RENEE MONTAGNE, HOST:
This is MORNING EDITION from NPR News. I'm Renée Montagne.
STEVE INSKEEP, HOST:
And I'm Steve Inskeep. Good morning. Fundraising reports filed last night by the presidential campaigns look like recent public opinion polls - they show President Obama with a narrow advantage in monthly fundraising last month, although Republican Mitt Romney has the edge by some other measures.
MONTAGNE: Money is not everything in a presidential race since both candidates get intense exposure in the media for free, but the money does make a difference as the campaigns carpet bomb key states with ads.
INSKEEP: NPR's Peter Overby has been tracking the campaign money for years and has the latest numbers as voting time approaches.
PETER OVERBY, BYLINE: Each candidate is raising money for his own campaign committee, plus his national party committee, and a joint fundraising committee or two. So what you see depends on what you look at. In cash-on-hand, the overall Romney organization finished August with $168.5 million. That's $43 million more than the Obama organization. But President Obama outraised his opponent, especially when you look at the campaign committees themselves.
Donors gave nearly $71 million to Obama For America, just $27 million to Romney For President. Bill Allison is editorial director of the nonpartisan Sunlight Foundation which tracks political money.
BILL ALLISON: You know, despite the surge that Romney had in the summer in terms of fundraising, you know, Barack Obama remains the king of fundraising.
OVERBY: August was not a good month for the Romney organization which this summer looked like a fundraising juggernaut. Big-donor money earmarked for the primary season started to run out. And there was a sharp fall-off in contributions of $200 and less. It translates into roughly 55 thousand fewer small donors than the month before.
The campaign fixed its cash flow with a $20 million loan. This isn't unheard-of in presidential races and the Romney campaign says it's now paid off $9 million. But meanwhile, Romney cut back on TV ads in August and the Obama campaign was able to dominate in battleground states.
The ads against Obama came mainly from two so-called social welfare organizations, Crossroads G-P-S and Americans for Prosperity. Bill Allison points out that these groups, unlike the campaign, have no contribution limits.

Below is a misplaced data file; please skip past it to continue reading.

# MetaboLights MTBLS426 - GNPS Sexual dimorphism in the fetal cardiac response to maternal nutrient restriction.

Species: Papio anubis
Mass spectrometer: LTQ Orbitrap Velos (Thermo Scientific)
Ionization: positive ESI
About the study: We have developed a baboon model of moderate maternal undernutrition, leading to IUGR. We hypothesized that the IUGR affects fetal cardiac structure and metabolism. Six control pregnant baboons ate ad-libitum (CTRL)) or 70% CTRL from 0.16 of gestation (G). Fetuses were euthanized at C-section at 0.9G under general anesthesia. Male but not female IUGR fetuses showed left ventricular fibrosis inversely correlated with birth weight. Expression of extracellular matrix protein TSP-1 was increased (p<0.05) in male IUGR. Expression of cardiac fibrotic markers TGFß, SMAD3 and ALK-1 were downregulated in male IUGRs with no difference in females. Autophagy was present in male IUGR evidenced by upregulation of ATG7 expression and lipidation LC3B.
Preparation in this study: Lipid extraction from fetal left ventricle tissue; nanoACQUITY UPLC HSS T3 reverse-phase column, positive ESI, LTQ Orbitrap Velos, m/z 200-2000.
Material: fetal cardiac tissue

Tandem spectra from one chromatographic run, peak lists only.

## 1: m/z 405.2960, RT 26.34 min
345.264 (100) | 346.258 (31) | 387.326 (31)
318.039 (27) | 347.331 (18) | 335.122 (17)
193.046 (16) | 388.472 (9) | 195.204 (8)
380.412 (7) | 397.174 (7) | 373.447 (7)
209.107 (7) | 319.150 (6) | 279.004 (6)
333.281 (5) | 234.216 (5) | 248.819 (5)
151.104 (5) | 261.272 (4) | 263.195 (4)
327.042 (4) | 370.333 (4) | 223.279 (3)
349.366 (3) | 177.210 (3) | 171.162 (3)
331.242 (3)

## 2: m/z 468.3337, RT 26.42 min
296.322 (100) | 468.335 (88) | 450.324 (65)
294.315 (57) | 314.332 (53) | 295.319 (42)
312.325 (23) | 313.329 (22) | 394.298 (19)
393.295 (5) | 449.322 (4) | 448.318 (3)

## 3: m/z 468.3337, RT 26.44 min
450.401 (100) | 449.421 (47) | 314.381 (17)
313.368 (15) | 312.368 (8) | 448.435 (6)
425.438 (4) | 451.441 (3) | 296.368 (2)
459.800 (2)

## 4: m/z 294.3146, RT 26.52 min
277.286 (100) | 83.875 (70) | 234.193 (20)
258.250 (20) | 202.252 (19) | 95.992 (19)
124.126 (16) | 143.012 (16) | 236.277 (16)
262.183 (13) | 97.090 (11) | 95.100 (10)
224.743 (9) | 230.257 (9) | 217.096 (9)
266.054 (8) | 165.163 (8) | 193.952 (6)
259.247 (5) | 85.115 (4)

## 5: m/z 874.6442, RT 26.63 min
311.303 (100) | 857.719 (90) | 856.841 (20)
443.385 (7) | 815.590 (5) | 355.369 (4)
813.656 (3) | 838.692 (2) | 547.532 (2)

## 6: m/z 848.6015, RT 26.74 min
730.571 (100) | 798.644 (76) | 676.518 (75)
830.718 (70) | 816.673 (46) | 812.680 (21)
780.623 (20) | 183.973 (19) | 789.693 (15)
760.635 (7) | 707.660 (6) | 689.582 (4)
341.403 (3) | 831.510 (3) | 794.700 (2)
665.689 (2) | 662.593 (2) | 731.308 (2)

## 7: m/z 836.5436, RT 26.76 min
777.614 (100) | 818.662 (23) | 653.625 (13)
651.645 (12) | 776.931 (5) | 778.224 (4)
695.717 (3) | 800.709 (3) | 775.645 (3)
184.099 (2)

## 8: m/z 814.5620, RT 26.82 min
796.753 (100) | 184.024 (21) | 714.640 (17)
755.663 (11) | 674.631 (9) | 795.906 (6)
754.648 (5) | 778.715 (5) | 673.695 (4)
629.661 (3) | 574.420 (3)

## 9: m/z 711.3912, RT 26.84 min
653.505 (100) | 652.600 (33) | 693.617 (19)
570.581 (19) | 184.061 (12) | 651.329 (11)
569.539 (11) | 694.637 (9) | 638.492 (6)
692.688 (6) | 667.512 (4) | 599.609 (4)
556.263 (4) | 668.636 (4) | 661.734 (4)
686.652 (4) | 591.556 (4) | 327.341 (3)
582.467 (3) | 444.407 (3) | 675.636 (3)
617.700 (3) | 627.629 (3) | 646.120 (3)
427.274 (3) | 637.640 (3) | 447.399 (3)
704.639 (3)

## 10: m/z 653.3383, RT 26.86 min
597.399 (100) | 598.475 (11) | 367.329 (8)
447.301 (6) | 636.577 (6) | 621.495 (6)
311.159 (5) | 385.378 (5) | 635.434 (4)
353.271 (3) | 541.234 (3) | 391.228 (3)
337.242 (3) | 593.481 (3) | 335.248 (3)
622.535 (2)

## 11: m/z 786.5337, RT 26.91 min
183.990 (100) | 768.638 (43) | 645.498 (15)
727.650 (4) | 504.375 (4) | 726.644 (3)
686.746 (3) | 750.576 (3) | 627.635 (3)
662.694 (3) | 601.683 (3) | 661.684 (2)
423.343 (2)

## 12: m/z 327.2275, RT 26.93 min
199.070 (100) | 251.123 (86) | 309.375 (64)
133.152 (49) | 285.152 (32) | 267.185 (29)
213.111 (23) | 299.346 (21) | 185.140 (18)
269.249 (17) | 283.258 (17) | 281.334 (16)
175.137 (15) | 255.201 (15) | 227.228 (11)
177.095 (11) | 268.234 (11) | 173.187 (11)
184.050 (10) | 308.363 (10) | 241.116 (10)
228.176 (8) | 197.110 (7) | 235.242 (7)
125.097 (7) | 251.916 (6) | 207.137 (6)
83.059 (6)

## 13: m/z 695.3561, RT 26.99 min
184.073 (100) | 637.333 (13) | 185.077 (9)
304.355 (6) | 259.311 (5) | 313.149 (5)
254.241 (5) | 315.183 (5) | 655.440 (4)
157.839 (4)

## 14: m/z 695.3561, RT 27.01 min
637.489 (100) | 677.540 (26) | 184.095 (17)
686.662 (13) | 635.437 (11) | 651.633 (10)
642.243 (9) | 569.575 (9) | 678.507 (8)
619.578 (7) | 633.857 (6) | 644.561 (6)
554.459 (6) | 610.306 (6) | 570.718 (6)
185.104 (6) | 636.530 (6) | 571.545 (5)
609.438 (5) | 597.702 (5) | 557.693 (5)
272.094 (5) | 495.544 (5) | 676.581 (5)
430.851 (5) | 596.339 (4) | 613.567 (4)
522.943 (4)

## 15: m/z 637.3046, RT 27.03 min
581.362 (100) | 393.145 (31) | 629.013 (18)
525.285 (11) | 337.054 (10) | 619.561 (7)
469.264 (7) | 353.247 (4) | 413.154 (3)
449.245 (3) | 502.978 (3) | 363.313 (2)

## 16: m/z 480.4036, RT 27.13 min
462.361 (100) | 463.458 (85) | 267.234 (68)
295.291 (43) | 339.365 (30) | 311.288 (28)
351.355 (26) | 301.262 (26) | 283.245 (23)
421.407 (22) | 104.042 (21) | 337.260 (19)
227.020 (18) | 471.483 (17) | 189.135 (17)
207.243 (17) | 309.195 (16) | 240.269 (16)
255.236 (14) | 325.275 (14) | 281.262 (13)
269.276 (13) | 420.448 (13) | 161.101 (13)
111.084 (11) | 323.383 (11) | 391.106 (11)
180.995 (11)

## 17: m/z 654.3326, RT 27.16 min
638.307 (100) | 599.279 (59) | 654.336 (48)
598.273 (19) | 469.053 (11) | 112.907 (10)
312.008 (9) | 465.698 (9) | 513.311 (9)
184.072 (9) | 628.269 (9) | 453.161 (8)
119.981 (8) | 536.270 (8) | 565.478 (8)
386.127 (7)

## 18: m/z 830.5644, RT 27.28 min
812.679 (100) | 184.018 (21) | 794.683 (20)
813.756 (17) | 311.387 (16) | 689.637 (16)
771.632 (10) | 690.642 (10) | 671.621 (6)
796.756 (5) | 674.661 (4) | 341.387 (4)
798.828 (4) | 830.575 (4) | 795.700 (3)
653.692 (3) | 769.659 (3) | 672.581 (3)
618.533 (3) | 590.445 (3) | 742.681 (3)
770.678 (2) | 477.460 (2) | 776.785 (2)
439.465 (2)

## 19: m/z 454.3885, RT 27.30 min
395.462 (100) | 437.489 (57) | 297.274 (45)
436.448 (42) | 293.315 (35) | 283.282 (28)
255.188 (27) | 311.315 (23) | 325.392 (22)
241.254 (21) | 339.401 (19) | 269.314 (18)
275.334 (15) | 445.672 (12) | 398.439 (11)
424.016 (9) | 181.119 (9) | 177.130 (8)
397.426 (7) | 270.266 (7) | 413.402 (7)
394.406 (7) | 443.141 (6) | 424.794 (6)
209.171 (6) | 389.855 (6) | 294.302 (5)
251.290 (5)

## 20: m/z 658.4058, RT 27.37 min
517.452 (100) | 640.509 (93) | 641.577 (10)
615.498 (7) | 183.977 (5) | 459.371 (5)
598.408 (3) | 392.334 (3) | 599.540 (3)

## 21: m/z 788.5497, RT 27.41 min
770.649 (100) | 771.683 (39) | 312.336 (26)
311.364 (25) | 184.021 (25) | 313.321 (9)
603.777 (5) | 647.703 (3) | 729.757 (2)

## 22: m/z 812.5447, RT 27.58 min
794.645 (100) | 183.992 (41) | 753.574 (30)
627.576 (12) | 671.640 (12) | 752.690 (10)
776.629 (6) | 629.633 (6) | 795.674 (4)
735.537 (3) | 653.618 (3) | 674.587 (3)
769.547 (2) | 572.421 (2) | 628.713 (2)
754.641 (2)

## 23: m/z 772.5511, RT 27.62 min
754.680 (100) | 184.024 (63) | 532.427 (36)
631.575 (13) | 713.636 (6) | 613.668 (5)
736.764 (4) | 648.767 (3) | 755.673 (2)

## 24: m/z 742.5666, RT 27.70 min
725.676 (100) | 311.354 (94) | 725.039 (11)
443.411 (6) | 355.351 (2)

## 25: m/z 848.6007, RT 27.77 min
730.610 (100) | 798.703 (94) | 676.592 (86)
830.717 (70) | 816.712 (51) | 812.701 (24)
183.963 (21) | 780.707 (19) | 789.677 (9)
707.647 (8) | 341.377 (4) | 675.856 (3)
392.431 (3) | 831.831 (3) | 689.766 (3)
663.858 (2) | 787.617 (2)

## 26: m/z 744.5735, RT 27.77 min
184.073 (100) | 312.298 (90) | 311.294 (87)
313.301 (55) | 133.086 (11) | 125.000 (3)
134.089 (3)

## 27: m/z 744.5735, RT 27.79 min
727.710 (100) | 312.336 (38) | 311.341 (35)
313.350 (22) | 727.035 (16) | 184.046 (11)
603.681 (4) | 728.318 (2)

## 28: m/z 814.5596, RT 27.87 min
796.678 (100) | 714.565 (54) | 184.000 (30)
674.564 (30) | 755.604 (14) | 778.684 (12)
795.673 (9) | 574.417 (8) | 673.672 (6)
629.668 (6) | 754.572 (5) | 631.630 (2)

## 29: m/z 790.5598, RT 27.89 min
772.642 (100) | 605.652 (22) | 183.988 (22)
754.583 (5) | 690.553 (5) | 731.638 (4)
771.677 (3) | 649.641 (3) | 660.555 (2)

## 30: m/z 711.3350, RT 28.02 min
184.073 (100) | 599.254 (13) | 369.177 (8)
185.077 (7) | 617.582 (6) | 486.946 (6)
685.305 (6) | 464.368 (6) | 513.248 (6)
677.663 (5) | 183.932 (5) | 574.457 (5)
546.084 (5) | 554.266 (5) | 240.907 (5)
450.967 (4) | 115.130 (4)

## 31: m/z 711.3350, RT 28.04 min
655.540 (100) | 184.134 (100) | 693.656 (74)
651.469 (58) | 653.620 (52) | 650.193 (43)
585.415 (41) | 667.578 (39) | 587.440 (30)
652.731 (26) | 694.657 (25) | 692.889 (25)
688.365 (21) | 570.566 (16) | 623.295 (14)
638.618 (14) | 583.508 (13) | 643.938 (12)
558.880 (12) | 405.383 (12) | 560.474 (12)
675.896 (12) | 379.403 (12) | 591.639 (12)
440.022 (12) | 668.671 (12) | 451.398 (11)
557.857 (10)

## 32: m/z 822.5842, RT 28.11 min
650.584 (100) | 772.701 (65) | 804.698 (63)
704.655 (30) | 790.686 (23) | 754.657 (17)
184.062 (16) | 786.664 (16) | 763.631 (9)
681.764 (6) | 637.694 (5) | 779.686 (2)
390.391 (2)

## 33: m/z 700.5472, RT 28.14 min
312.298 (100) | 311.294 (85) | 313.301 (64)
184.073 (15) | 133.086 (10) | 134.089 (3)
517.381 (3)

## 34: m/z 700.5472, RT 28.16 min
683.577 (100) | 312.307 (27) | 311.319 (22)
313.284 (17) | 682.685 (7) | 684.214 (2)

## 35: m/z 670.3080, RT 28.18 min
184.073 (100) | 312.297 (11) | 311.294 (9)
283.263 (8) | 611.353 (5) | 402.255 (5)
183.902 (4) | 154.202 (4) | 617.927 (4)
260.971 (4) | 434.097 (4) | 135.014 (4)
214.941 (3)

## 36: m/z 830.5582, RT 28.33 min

ALLISON: The one saving grace for Mitt Romney, and it's true throughout this campaign, these organizations that draw the bulk of their donations from a very few people are able to have this incredibly outsized impact.
OVERBY: Romney's cash flow problem has raised eyebrows. And last night his report was drawing scrutiny for another financial decision carried out after his big speech at the Tampa convention.
(SOUNDBITE OF SPEECH)
MITT ROMNEY: Mr. Chairman, and delegates, I accept your nomination for president of the United States.
OVERBY: Romney's report shows that the following day the campaign paid bonuses to seven top aides. The payments ranged from $25,000 to $37,500 dollars - $187, 500 dollars in all. The bonuses were paid even as the Obama TV campaign was starting to move the poll numbers in battleground states. The result: an emerging lead that Mr. Obama continues to hold.
The Romney campaign didn't respond last night to a request for comment. Meanwhile, the pro-Obama superPAC reported its best month ever. Priorities USA Action collected slightly more than $10 million, out-raising the pro-Romney superPAC Restore Our Future for the first time. And Priorities USA Action may get more if donors get the joke made by President Obama this week at a New York fundraiser.
He told the crowd that Democrats can't match the pro-Republican supePACS but, quote, "If somebody here has a $10 million check - I can't solicit it from you, but feel free to use it wisely." The crowd laughed. But it's illegal for a candidate to solicit that kind of money for a superPAC. Again, Bill Allison.
ALLISON: The rule is you can only solicit up to $5,000 for these things if you're a federal candidate. He said it jokingly, and it's awfully hard to know, you know, whether or not the FEC would take that seriously as a violation.
OVERBY: Of course, even if someone did file a complaint, it's safe to say nothing would happen before Election Day. Peter Overby, NPR News, Washington. Transcript provided by NPR, Copyright NPR.